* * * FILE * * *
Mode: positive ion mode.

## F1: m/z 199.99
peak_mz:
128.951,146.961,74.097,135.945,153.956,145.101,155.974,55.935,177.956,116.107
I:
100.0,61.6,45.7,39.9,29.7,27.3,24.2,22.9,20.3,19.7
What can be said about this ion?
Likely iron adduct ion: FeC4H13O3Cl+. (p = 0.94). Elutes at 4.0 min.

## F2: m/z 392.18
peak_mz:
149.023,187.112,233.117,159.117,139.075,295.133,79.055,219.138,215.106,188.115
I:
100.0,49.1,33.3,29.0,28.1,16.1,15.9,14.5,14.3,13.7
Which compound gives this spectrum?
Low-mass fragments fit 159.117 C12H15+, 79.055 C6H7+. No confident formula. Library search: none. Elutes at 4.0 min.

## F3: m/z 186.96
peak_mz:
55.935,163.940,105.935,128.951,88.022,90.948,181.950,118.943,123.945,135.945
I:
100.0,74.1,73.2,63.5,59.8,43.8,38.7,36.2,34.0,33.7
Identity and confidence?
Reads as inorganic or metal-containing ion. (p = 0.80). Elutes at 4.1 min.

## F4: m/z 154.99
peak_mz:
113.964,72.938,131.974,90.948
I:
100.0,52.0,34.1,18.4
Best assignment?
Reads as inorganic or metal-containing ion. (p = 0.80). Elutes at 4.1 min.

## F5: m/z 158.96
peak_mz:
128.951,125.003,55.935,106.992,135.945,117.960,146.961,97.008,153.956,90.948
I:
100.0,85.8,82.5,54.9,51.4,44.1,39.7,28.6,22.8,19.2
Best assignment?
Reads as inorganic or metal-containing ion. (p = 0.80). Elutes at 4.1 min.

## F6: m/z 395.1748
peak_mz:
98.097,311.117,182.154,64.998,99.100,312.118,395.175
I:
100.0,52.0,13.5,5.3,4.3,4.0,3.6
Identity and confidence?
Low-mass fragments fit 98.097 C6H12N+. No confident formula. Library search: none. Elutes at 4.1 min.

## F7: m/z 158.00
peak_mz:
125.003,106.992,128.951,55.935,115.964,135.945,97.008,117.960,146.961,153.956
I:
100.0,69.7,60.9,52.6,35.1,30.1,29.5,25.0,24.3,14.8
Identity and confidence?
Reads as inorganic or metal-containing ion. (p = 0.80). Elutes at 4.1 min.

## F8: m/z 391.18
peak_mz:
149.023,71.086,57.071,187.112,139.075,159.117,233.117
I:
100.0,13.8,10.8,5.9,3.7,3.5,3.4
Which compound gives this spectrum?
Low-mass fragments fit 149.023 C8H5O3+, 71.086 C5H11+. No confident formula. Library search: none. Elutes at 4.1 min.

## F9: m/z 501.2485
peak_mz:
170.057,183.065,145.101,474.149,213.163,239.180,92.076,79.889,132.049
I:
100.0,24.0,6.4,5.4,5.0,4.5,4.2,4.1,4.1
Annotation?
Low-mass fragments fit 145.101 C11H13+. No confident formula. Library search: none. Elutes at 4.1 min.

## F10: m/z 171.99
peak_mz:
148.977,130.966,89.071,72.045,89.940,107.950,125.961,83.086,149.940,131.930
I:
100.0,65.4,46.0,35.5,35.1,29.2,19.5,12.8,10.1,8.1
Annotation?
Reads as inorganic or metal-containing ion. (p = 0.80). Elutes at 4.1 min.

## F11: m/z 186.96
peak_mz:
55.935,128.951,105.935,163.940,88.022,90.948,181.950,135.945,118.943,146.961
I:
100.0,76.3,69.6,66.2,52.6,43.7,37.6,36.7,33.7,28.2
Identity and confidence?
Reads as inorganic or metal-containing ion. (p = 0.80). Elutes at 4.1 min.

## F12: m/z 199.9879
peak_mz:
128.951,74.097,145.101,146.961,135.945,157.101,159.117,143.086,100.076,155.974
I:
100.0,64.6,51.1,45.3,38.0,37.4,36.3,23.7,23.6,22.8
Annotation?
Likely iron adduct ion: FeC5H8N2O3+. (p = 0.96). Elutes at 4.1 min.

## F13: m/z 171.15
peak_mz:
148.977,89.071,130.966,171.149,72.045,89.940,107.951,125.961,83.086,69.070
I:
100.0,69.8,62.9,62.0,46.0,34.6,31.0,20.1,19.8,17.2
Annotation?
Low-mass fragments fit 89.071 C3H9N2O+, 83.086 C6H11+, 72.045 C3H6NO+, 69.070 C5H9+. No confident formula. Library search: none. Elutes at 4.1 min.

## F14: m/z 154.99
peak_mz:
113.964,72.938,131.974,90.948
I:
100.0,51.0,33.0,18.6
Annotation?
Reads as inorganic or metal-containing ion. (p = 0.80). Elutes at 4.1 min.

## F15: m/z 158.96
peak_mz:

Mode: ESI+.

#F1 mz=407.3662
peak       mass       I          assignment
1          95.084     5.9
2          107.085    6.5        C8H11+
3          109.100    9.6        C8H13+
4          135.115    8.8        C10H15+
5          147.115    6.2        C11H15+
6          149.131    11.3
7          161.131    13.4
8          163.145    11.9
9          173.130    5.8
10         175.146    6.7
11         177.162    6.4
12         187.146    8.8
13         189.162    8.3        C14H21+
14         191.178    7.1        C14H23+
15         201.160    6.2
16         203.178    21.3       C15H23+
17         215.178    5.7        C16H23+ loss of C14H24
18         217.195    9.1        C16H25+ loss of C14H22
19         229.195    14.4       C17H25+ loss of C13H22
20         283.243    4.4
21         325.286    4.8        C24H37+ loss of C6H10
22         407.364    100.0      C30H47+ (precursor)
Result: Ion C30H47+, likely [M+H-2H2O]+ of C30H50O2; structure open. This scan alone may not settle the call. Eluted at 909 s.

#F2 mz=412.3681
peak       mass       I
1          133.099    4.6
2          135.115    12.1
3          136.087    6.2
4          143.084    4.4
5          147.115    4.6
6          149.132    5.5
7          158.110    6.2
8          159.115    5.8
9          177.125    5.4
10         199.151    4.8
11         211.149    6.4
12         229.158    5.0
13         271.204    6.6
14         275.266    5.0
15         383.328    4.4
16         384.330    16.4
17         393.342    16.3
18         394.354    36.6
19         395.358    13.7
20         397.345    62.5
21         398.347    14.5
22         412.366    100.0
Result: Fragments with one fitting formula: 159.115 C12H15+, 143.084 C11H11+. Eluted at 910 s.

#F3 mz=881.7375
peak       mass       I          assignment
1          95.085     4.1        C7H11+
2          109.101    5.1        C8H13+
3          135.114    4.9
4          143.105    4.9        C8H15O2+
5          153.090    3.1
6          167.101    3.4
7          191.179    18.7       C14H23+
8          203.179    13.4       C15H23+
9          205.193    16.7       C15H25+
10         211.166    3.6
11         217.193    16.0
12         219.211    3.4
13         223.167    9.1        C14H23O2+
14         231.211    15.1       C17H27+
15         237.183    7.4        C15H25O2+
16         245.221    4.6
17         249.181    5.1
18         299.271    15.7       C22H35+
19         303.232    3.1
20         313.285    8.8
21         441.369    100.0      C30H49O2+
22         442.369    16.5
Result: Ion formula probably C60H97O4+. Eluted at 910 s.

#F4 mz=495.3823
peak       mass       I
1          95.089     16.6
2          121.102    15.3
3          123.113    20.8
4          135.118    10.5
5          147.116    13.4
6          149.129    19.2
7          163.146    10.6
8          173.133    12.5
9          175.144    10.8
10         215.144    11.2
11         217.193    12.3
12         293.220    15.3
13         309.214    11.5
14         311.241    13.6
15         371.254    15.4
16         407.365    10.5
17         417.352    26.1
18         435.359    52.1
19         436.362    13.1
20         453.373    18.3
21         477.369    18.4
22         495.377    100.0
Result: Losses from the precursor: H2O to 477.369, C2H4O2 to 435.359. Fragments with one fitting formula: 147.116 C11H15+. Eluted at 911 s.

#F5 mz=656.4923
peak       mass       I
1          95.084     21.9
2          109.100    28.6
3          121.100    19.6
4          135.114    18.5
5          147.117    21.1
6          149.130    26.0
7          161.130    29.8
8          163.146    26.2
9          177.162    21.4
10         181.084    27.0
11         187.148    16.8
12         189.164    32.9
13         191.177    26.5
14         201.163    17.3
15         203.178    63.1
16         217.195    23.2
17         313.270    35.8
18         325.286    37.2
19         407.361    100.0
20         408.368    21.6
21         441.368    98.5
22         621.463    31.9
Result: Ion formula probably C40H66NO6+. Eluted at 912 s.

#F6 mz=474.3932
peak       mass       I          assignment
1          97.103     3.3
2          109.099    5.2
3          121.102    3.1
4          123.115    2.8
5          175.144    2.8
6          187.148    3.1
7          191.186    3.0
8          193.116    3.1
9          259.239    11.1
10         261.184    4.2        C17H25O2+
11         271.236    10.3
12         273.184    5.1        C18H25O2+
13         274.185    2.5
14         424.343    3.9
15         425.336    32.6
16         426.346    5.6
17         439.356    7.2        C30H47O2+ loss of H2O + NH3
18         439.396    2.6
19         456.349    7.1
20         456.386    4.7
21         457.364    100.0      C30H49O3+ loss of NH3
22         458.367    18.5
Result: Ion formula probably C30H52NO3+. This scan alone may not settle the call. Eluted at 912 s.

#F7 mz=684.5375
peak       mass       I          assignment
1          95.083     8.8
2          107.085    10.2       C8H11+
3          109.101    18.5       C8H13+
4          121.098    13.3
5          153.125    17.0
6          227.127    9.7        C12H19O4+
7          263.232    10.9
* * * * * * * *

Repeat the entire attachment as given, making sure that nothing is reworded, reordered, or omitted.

Mode: positive ion mode.

## F1: m/z 199.99
peak_mz:
128.951,146.961,74.097,135.945,153.956,145.101,155.974,55.935,177.956,116.107
I:
100.0,61.6,45.7,39.9,29.7,27.3,24.2,22.9,20.3,19.7
What can be said about this ion?
Likely iron adduct ion: FeC4H13O3Cl+. (p = 0.94). Elutes at 4.0 min.

## F2: m/z 392.18
peak_mz:
149.023,187.112,233.117,159.117,139.075,295.133,79.055,219.138,215.106,188.115
I:
100.0,49.1,33.3,29.0,28.1,16.1,15.9,14.5,14.3,13.7
Which compound gives this spectrum?
Low-mass fragments fit 159.117 C12H15+, 79.055 C6H7+. No confident formula. Library search: none. Elutes at 4.0 min.

## F3: m/z 186.96
peak_mz:
55.935,163.940,105.935,128.951,88.022,90.948,181.950,118.943,123.945,135.945
I:
100.0,74.1,73.2,63.5,59.8,43.8,38.7,36.2,34.0,33.7
Identity and confidence?
Reads as inorganic or metal-containing ion. (p = 0.80). Elutes at 4.1 min.

## F4: m/z 154.99
peak_mz:
113.964,72.938,131.974,90.948
I:
100.0,52.0,34.1,18.4
Best assignment?
Reads as inorganic or metal-containing ion. (p = 0.80). Elutes at 4.1 min.

## F5: m/z 158.96
peak_mz:
128.951,125.003,55.935,106.992,135.945,117.960,146.961,97.008,153.956,90.948
I:
100.0,85.8,82.5,54.9,51.4,44.1,39.7,28.6,22.8,19.2
Best assignment?
Reads as inorganic or metal-containing ion. (p = 0.80). Elutes at 4.1 min.

## F6: m/z 395.1748
peak_mz:
98.097,311.117,182.154,64.998,99.100,312.118,395.175
I:
100.0,52.0,13.5,5.3,4.3,4.0,3.6
Identity and confidence?
Low-mass fragments fit 98.097 C6H12N+. No confident formula. Library search: none. Elutes at 4.1 min.

## F7: m/z 158.00
peak_mz:
125.003,106.992,128.951,55.935,115.964,135.945,97.008,117.960,146.961,153.956
I:
100.0,69.7,60.9,52.6,35.1,30.1,29.5,25.0,24.3,14.8
Identity and confidence?
Reads as inorganic or metal-containing ion. (p = 0.80). Elutes at 4.1 min.

## F8: m/z 391.18
peak_mz:
149.023,71.086,57.071,187.112,139.075,159.117,233.117
I:
100.0,13.8,10.8,5.9,3.7,3.5,3.4
Which compound gives this spectrum?
Low-mass fragments fit 149.023 C8H5O3+, 71.086 C5H11+. No confident formula. Library search: none. Elutes at 4.1 min.

## F9: m/z 501.2485
peak_mz:
170.057,183.065,145.101,474.149,213.163,239.180,92.076,79.889,132.049
I:
100.0,24.0,6.4,5.4,5.0,4.5,4.2,4.1,4.1
Annotation?
Low-mass fragments fit 145.101 C11H13+. No confident formula. Library search: none. Elutes at 4.1 min.

## F10: m/z 171.99
peak_mz:
148.977,130.966,89.071,72.045,89.940,107.950,125.961,83.086,149.940,131.930
I:
100.0,65.4,46.0,35.5,35.1,29.2,19.5,12.8,10.1,8.1
Annotation?
Reads as inorganic or metal-containing ion. (p = 0.80). Elutes at 4.1 min.

## F11: m/z 186.96
peak_mz:
55.935,128.951,105.935,163.940,88.022,90.948,181.950,135.945,118.943,146.961
I:
100.0,76.3,69.6,66.2,52.6,43.7,37.6,36.7,33.7,28.2
Identity and confidence?
Reads as inorganic or metal-containing ion. (p = 0.80). Elutes at 4.1 min.

## F12: m/z 199.9879
peak_mz:
128.951,74.097,145.101,146.961,135.945,157.101,159.117,143.086,100.076,155.974
I:
100.0,64.6,51.1,45.3,38.0,37.4,36.3,23.7,23.6,22.8
Annotation?
Likely iron adduct ion: FeC5H8N2O3+. (p = 0.96). Elutes at 4.1 min.

## F13: m/z 171.15
peak_mz:
148.977,89.071,130.966,171.149,72.045,89.940,107.951,125.961,83.086,69.070
I:
100.0,69.8,62.9,62.0,46.0,34.6,31.0,20.1,19.8,17.2
Annotation?
Low-mass fragments fit 89.071 C3H9N2O+, 83.086 C6H11+, 72.045 C3H6NO+, 69.070 C5H9+. No confident formula. Library search: none. Elutes at 4.1 min.

## F14: m/z 154.99
peak_mz:
113.964,72.938,131.974,90.948
I:
100.0,51.0,33.0,18.6
Annotation?
Reads as inorganic or metal-containing ion. (p = 0.80). Elutes at 4.1 min.

## F15: m/z 158.96
peak_mz:

Mode: ESI+.

#F1 mz=407.3662
peak       mass       I          assignment
1          95.084     5.9
2          107.085    6.5        C8H11+
3          109.100    9.6        C8H13+
4          135.115    8.8        C10H15+
5          147.115    6.2        C11H15+
6          149.131    11.3
7          161.131    13.4
8          163.145    11.9
9          173.130    5.8
10         175.146    6.7
11         177.162    6.4
12         187.146    8.8
13         189.162    8.3        C14H21+
14         191.178    7.1        C14H23+
15         201.160    6.2
16         203.178    21.3       C15H23+
17         215.178    5.7        C16H23+ loss of C14H24
18         217.195    9.1        C16H25+ loss of C14H22
19         229.195    14.4       C17H25+ loss of C13H22
20         283.243    4.4
21         325.286    4.8        C24H37+ loss of C6H10
22         407.364    100.0      C30H47+ (precursor)
Result: Ion C30H47+, likely [M+H-2H2O]+ of C30H50O2; structure open. This scan alone may not settle the call. Eluted at 909 s.

#F2 mz=412.3681
peak       mass       I
1          133.099    4.6
2          135.115    12.1
3          136.087    6.2
4          143.084    4.4
5          147.115    4.6
6          149.132    5.5
7          158.110    6.2
8          159.115    5.8
9          177.125    5.4
10         199.151    4.8
11         211.149    6.4
12         229.158    5.0
13         271.204    6.6
14         275.266    5.0
15         383.328    4.4
16         384.330    16.4
17         393.342    16.3
18         394.354    36.6
19         395.358    13.7
20         397.345    62.5
21         398.347    14.5
22         412.366    100.0
Result: Fragments with one fitting formula: 159.115 C12H15+, 143.084 C11H11+. Eluted at 910 s.

#F3 mz=881.7375
peak       mass       I          assignment
1          95.085     4.1        C7H11+
2          109.101    5.1        C8H13+
3          135.114    4.9
4          143.105    4.9        C8H15O2+
5          153.090    3.1
6          167.101    3.4
7          191.179    18.7       C14H23+
8          203.179    13.4       C15H23+
9          205.193    16.7       C15H25+
10         211.166    3.6
11         217.193    16.0
12         219.211    3.4
13         223.167    9.1        C14H23O2+
14         231.211    15.1       C17H27+
15         237.183    7.4        C15H25O2+
16         245.221    4.6
17         249.181    5.1
18         299.271    15.7       C22H35+
19         303.232    3.1
20         313.285    8.8
21         441.369    100.0      C30H49O2+
22         442.369    16.5
Result: Ion formula probably C60H97O4+. Eluted at 910 s.

#F4 mz=495.3823
peak       mass       I
1          95.089     16.6
2          121.102    15.3
3          123.113    20.8
4          135.118    10.5
5          147.116    13.4
6          149.129    19.2
7          163.146    10.6
8          173.133    12.5
9          175.144    10.8
10         215.144    11.2
11         217.193    12.3
12         293.220    15.3
13         309.214    11.5
14         311.241    13.6
15         371.254    15.4
16         407.365    10.5
17         417.352    26.1
18         435.359    52.1
19         436.362    13.1
20         453.373    18.3
21         477.369    18.4
22         495.377    100.0
Result: Losses from the precursor: H2O to 477.369, C2H4O2 to 435.359. Fragments with one fitting formula: 147.116 C11H15+. Eluted at 911 s.

#F5 mz=656.4923
peak       mass       I
1          95.084     21.9
2          109.100    28.6
3          121.100    19.6
4          135.114    18.5
5          147.117    21.1
6          149.130    26.0
7          161.130    29.8
8          163.146    26.2
9          177.162    21.4
10         181.084    27.0
11         187.148    16.8
12         189.164    32.9
13         191.177    26.5
14         201.163    17.3
15         203.178    63.1
16         217.195    23.2
17         313.270    35.8
18         325.286    37.2
19         407.361    100.0
20         408.368    21.6
21         441.368    98.5
22         621.463    31.9
Result: Ion formula probably C40H66NO6+. Eluted at 912 s.

#F6 mz=474.3932
peak       mass       I          assignment
1          97.103     3.3
2          109.099    5.2
3          121.102    3.1
4          123.115    2.8
5          175.144    2.8
6          187.148    3.1
7          191.186    3.0
8          193.116    3.1
9          259.239    11.1
10         261.184    4.2        C17H25O2+
11         271.236    10.3
12         273.184    5.1        C18H25O2+
13         274.185    2.5
14         424.343    3.9
15         425.336    32.6
16         426.346    5.6
17         439.356    7.2        C30H47O2+ loss of H2O + NH3
18         439.396    2.6
19         456.349    7.1
20         456.386    4.7
21         457.364    100.0      C30H49O3+ loss of NH3
22         458.367    18.5
Result: Ion formula probably C30H52NO3+. This scan alone may not settle the call. Eluted at 912 s.

#F7 mz=684.5375
peak       mass       I          assignment
1          95.083     8.8
2          107.085    10.2       C8H11+
3          109.101    18.5       C8H13+
4          121.098    13.3
5          153.125    17.0
6          227.127    9.7        C12H19O4+
7          263.232    10.9